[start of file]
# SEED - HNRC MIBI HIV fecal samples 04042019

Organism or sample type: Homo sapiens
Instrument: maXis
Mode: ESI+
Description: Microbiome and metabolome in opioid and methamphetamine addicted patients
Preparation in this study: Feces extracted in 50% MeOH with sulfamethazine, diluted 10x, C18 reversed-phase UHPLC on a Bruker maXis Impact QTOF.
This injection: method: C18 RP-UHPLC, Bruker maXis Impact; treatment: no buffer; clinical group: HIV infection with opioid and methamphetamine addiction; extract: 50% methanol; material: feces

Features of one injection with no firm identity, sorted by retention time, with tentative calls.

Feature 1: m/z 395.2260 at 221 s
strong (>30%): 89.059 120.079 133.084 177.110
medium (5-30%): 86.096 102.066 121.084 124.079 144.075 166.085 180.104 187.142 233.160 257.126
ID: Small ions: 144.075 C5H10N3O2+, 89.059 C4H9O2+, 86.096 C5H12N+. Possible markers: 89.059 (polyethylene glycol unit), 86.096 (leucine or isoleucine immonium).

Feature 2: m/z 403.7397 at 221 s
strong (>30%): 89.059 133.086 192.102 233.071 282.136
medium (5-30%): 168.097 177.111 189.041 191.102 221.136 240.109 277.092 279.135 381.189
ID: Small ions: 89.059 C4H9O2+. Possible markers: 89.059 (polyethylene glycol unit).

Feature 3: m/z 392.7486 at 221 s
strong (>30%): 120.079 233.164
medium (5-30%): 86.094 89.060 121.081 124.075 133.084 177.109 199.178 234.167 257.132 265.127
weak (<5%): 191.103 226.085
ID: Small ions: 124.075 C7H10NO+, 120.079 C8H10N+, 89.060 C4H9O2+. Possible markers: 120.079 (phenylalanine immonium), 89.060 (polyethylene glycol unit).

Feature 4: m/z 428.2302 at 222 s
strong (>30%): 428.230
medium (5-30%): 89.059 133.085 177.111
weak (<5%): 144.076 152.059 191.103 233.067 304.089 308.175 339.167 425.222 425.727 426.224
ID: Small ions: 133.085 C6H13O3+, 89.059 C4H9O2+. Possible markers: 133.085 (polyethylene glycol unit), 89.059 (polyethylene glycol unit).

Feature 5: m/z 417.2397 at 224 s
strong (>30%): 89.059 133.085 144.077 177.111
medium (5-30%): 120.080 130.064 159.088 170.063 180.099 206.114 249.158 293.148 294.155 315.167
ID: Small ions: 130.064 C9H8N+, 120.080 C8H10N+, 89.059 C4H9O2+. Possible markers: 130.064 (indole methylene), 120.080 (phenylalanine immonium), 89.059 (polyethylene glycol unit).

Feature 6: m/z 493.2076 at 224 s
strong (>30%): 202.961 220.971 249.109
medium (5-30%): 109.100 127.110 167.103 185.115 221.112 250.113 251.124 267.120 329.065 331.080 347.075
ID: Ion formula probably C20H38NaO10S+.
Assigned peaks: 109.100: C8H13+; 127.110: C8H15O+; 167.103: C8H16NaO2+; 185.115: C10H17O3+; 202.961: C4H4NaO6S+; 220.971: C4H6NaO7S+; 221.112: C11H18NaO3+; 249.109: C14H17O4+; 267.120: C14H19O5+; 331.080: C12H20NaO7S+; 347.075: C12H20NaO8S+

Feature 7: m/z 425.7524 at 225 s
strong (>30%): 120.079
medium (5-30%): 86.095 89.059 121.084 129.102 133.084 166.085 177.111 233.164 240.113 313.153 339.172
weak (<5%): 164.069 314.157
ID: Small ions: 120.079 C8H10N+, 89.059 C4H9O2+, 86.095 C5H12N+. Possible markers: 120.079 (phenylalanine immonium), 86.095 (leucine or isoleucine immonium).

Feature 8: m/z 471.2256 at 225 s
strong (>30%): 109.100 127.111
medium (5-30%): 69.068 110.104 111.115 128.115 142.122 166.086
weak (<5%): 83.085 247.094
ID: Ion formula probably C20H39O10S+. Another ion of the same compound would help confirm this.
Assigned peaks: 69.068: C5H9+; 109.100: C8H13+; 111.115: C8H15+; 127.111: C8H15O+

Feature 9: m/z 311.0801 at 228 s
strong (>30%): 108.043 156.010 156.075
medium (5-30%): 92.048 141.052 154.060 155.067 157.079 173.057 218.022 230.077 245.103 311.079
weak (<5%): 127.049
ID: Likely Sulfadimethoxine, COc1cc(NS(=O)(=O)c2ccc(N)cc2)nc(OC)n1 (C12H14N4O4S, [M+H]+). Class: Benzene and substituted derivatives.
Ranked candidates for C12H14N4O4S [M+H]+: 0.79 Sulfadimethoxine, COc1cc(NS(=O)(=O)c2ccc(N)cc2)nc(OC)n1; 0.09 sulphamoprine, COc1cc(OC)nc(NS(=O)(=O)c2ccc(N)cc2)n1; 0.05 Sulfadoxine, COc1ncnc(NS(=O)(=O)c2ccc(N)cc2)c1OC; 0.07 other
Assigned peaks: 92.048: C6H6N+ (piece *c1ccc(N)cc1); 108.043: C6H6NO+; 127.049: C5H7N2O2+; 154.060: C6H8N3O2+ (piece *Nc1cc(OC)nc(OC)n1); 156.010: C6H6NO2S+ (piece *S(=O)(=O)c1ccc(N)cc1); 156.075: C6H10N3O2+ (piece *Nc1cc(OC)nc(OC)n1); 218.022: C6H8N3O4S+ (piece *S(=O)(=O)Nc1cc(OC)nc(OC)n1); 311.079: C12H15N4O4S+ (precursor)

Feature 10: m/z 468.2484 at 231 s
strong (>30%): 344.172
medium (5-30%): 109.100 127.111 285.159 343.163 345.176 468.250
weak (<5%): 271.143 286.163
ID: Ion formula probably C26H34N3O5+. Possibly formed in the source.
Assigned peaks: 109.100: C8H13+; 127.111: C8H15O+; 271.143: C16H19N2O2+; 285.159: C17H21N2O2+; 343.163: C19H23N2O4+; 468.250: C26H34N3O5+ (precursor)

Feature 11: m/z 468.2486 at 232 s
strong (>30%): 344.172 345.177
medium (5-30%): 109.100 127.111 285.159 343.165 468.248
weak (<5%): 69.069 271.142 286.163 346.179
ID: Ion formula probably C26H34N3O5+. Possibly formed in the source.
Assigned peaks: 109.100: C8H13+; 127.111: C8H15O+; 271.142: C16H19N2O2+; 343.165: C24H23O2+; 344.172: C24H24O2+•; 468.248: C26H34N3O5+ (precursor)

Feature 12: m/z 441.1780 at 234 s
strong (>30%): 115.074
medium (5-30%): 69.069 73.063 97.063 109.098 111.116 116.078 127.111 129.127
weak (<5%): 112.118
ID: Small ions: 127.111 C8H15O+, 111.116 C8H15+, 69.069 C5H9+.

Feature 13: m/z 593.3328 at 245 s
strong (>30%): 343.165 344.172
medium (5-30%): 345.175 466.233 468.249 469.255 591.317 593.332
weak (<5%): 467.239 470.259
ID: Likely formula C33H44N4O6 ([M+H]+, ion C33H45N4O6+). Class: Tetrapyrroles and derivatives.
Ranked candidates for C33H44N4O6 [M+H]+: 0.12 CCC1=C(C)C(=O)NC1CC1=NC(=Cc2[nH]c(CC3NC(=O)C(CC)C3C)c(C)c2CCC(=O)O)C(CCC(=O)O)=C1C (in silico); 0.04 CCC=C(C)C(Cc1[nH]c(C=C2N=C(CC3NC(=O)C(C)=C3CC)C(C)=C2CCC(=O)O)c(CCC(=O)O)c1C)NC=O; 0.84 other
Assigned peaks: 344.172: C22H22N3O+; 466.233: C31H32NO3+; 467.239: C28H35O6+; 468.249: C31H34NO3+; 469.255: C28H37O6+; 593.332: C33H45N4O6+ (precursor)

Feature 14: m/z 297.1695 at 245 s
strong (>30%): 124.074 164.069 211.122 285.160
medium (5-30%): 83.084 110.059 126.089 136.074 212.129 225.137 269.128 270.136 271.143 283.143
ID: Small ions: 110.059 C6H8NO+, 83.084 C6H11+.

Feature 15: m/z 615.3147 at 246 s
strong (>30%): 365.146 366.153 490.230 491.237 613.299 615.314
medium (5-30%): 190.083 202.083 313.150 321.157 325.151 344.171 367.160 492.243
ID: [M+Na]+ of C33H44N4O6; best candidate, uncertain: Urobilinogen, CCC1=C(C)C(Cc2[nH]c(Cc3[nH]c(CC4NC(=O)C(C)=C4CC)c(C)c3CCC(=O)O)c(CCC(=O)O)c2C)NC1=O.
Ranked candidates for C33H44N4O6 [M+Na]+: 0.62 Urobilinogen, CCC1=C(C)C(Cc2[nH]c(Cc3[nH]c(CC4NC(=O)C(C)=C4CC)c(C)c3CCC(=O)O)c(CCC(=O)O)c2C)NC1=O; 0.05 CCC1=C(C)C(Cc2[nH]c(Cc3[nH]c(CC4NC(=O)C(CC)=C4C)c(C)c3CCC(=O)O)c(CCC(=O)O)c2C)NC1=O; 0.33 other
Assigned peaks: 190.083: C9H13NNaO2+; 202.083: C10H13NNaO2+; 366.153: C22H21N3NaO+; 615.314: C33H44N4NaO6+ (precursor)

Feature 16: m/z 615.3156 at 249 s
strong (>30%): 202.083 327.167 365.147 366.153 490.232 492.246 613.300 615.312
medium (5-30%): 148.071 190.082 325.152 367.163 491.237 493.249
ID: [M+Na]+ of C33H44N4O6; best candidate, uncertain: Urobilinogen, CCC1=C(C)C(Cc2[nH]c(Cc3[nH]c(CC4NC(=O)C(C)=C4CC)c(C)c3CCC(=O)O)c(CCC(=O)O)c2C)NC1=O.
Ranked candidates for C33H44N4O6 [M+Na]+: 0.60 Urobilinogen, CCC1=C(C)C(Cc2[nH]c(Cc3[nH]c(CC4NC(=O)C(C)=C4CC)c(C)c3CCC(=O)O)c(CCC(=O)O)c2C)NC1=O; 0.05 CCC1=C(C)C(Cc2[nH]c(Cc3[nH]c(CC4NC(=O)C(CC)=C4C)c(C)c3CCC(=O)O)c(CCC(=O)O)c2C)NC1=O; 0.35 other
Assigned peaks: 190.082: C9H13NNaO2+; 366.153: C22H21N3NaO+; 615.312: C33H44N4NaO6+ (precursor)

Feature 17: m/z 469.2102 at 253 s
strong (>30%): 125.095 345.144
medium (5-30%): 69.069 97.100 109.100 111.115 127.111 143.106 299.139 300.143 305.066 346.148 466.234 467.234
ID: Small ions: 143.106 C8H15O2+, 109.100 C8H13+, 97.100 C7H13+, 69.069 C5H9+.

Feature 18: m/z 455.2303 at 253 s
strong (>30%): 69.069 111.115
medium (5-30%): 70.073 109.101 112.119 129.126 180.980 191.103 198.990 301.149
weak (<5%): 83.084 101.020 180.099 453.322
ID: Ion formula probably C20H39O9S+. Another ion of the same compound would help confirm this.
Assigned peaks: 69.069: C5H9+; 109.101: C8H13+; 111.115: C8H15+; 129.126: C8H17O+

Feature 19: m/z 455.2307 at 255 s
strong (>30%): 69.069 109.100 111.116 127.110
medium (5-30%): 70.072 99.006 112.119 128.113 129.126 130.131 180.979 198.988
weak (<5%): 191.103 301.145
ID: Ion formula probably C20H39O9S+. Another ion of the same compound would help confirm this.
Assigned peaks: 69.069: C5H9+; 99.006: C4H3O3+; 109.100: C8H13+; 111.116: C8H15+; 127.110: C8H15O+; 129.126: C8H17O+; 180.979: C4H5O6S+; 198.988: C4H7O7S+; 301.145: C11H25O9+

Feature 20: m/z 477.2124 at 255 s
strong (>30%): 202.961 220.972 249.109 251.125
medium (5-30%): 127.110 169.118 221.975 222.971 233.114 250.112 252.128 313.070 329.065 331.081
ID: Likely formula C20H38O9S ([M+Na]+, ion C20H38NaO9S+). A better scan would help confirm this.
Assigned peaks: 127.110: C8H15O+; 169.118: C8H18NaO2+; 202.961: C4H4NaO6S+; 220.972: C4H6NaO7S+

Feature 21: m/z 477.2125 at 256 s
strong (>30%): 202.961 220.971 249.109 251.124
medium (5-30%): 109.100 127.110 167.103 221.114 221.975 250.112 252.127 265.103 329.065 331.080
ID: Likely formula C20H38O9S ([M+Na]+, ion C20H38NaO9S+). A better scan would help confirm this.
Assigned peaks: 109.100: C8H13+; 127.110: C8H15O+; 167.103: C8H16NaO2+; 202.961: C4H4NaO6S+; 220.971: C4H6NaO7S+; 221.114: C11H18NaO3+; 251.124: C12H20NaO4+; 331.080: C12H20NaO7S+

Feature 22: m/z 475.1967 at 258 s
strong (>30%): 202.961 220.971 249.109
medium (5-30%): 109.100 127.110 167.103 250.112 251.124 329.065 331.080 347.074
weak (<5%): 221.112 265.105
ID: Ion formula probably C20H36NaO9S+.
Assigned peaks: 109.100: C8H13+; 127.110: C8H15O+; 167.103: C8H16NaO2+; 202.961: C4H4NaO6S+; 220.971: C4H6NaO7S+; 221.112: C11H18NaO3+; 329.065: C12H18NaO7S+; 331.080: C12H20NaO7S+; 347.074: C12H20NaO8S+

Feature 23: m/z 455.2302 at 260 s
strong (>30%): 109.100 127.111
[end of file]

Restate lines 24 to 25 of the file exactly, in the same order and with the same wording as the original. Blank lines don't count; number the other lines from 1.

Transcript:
medium (5-30%): 89.059 133.085 177.111
weak (<5%): 144.076 152.059 191.103 233.067 304.089 308.175 339.167 425.222 425.727 426.224